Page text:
Big Data – A Weapon, Not A Superhero
Though big data is the current obsession of marketing analytics teams, it is important that businesses understand the potential of the concept before investing in it. This post tells you what big data can or can’t do.
Over the last few months, not a single day has gone by without the mention of the term ‘big data’ in the marketing analytics world. Everyone is talking about it and everyone is trying to learn and reap the benefits of big data at their organizations. But doing that is functioning like a horse with blinders on.
It is essential for organizations to realize that every new development in the world of marketing technology doesn’t need to be adopted by everyone. What matters is whether it makes sense for the organization in question to adopt it and if adopting it will align with the organizational goals. For instance, for an organization that focuses on marketing consultancy, it doesn’t make logical sense to invest in, say, the Google Glass (unless it is to provide support for a client who specifically requests a marketing strategy for a similar product).
Organizations need to do the following:
a) Understand what the ‘new shiny thing’ can or can’t do
b) Check whether the benefits offered by the product/service are aligned to the business’ overarching goals
Most organizations fumble in the very first step. With a very basic idea of what the product/service can do, they insist on jumping on the bandwagon. This is precisely the problem when it comes to big data. More specifically, organizations believe in what Michael Wu, Chief Scientist at Lithium, claims are the fallacies of big data.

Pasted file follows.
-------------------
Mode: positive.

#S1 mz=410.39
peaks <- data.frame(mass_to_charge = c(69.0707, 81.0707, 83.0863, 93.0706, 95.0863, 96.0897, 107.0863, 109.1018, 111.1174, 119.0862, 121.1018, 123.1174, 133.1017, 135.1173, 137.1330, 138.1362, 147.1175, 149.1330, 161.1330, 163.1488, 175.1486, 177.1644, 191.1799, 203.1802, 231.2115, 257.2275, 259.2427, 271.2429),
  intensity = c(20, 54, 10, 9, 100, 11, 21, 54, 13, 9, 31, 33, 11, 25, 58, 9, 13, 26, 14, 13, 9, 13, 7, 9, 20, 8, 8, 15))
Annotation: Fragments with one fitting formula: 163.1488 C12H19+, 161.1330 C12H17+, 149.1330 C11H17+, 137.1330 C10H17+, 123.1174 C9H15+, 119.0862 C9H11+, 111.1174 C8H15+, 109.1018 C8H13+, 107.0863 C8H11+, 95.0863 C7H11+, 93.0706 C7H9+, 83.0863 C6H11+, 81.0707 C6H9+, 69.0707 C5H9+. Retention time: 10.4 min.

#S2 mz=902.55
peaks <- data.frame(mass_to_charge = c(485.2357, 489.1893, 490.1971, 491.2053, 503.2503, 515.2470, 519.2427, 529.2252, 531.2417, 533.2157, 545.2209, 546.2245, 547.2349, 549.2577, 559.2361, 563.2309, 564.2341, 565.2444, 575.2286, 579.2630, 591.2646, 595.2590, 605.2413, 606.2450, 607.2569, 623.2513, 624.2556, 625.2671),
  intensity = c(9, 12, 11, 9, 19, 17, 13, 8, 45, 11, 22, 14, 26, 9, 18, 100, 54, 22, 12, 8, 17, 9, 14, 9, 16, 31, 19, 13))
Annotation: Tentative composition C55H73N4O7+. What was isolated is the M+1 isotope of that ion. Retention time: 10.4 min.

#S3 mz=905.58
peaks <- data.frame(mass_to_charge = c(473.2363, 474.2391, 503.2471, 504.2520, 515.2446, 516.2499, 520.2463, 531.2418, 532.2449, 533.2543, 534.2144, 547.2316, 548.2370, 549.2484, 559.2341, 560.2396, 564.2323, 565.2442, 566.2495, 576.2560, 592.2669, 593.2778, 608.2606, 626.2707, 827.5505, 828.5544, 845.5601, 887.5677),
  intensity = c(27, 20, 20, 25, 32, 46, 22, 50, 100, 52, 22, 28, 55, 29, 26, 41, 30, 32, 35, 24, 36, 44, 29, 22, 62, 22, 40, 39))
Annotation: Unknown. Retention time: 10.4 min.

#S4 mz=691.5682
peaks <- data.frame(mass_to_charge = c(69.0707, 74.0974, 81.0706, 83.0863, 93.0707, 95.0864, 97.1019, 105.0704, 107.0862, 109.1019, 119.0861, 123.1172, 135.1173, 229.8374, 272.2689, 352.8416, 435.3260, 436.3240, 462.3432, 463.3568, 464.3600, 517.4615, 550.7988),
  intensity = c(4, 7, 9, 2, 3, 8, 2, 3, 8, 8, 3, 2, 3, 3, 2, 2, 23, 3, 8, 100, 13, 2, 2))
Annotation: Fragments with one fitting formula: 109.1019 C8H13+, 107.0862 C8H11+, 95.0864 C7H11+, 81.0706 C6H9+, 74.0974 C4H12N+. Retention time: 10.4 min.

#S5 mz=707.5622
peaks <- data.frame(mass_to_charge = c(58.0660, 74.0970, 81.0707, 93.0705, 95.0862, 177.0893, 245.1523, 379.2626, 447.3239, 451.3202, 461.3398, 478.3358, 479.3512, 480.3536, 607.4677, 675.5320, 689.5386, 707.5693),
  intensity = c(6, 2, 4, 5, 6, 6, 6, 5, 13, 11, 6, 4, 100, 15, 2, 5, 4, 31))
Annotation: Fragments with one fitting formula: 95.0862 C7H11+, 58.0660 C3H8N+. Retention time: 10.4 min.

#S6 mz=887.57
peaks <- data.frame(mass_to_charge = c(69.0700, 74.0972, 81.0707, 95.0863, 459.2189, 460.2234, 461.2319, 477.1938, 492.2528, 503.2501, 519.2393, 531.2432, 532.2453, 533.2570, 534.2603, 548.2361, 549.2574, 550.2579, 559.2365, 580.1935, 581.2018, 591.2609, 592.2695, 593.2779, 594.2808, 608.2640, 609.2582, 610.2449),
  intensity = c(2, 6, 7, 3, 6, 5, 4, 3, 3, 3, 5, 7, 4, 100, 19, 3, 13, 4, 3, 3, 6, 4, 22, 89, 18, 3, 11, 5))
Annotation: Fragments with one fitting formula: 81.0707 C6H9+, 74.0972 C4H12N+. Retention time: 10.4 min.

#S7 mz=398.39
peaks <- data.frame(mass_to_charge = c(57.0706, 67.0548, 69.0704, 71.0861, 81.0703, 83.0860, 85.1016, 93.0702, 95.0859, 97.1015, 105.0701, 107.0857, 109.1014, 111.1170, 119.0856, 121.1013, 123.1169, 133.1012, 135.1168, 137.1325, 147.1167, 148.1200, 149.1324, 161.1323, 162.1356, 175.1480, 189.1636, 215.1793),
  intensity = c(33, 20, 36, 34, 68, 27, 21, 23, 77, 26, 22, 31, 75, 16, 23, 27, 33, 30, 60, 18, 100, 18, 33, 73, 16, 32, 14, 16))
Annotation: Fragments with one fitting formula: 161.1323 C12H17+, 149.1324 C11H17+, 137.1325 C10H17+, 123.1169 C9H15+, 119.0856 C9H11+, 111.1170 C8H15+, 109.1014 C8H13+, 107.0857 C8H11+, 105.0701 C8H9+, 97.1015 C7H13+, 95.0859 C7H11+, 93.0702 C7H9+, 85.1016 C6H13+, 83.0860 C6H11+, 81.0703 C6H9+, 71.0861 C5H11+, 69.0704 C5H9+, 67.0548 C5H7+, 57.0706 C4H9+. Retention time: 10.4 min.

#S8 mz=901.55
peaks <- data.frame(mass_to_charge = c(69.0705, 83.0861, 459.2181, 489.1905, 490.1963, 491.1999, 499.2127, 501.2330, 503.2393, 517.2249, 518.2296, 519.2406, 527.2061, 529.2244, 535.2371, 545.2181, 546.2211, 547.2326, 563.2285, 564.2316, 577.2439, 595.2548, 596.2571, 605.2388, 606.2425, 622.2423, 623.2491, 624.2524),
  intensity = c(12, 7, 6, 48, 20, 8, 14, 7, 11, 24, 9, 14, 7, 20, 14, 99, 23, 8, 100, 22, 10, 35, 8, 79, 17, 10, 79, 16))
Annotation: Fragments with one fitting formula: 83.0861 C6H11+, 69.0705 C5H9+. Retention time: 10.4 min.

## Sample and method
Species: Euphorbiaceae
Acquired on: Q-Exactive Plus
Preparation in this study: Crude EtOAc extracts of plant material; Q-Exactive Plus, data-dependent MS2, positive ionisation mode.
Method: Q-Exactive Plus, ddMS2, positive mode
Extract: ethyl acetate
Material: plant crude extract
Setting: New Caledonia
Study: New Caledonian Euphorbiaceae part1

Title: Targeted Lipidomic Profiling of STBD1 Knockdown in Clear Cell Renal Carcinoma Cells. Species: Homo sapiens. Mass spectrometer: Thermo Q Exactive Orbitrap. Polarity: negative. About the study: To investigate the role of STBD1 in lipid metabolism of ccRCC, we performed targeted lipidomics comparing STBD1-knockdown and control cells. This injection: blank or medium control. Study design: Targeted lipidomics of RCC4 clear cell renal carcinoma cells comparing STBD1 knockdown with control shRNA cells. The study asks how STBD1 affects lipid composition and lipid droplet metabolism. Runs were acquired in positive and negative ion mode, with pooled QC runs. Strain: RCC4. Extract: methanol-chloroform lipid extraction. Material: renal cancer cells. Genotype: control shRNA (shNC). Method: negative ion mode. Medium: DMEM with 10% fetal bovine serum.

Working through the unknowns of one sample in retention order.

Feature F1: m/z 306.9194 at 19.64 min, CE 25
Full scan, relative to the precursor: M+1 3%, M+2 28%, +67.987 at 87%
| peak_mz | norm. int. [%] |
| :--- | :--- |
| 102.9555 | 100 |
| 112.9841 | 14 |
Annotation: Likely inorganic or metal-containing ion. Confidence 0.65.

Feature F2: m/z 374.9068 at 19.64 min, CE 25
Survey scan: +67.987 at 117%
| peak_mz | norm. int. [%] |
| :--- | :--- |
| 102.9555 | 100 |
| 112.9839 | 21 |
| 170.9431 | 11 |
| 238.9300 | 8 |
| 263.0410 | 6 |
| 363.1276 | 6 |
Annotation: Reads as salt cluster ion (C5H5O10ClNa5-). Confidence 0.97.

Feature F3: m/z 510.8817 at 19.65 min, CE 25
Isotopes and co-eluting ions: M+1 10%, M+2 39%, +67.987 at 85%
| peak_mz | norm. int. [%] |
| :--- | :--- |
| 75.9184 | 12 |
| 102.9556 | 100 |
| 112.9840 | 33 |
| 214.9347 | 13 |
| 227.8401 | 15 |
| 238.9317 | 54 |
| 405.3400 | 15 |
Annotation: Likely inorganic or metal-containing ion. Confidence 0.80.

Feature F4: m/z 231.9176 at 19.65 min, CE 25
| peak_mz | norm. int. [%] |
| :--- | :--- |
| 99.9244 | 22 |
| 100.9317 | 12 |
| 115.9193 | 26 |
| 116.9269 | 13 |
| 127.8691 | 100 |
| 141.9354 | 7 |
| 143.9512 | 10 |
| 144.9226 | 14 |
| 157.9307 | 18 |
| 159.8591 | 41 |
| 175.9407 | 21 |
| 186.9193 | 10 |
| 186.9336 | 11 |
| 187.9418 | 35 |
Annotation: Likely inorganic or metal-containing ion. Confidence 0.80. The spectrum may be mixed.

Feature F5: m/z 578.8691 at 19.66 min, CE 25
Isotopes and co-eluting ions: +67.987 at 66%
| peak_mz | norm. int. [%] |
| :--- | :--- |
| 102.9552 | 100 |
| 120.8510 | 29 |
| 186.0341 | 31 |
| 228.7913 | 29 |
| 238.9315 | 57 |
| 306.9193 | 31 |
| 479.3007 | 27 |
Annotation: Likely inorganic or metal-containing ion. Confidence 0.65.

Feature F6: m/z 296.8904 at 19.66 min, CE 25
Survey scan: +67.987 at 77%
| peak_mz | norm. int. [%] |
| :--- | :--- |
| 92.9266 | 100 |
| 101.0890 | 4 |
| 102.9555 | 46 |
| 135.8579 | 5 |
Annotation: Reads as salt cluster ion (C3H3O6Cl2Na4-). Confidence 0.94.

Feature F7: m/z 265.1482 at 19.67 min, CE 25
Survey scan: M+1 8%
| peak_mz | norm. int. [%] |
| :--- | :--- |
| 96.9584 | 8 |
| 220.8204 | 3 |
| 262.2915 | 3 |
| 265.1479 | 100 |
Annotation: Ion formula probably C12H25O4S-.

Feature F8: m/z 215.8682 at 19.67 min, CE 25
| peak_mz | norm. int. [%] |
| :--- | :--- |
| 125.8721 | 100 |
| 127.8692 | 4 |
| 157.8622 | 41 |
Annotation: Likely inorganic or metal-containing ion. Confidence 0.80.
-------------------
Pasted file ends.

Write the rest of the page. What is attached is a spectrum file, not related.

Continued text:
- People believe that big data = more insights when the converse is more likely.
- People obsessively remove statistical redundancy from big data in the belief that it is counterproductive. Michael Wu believes that the redundancy “reveals the reality” of what is being measured.
Considering that so many of us have such massive misconceptions about big data as well as marketing analytics in its entirety, it may be much more useful to know what it can’t do in order to understand its limitations.
More data ≠ more information
Hoarding data is not going to be helpful by any stretch of imagination. If anything, it reduces the relevance of the data being collected, thereby making extraction of relevant information more difficult. Also information ≠ insights. According to Michael Wu, information needs to be interpretable, relevant and novel to provide any insight. This means that more information doesn’t proportionately mean more insights.
Means not an end
Collecting volumes of data is quite frankly the easy bit. What follows is interpretation which is often fraught with biases.
The irreplaceable human element
Data and the machines that crank it out may seem fabulous on their own but they are inadequate without the human element. Analytics tools cannot weave multiple causes and contexts together independently. Also these tools cannot address the ethical and moral dimensions in data collection. Think of it as the Iron Man suit without Tony Stark!
Not a guarantee of objectivity
Interpretation of data is anything but objective. Considering that it relies heavily of human judgment, the entire hoopla over data providing objectivity is rather silly.
Data and its interpretations are not invincible. Why? Since data modeling is devised by humans, there is a significant chance of errors.
Data on its own is meaningless. It requires to be set in a relevant context and provide some value as well.
Data cannot decide
When decision-making is on the cards, data cannot lead from the front. It can provide clues or act as supporting evidence but the buck stops there. Also if your decision requires social cognition, data is of little use there.
Why do you think it’s called ‘big’?
Given that volumes of data are large, physical challenges such as mining and storage become more pressing. Collecting large volumes of data invariably leads to more data.
Learn how Xerago’ s partner solutions can help your organization achieve its objectiveClick here.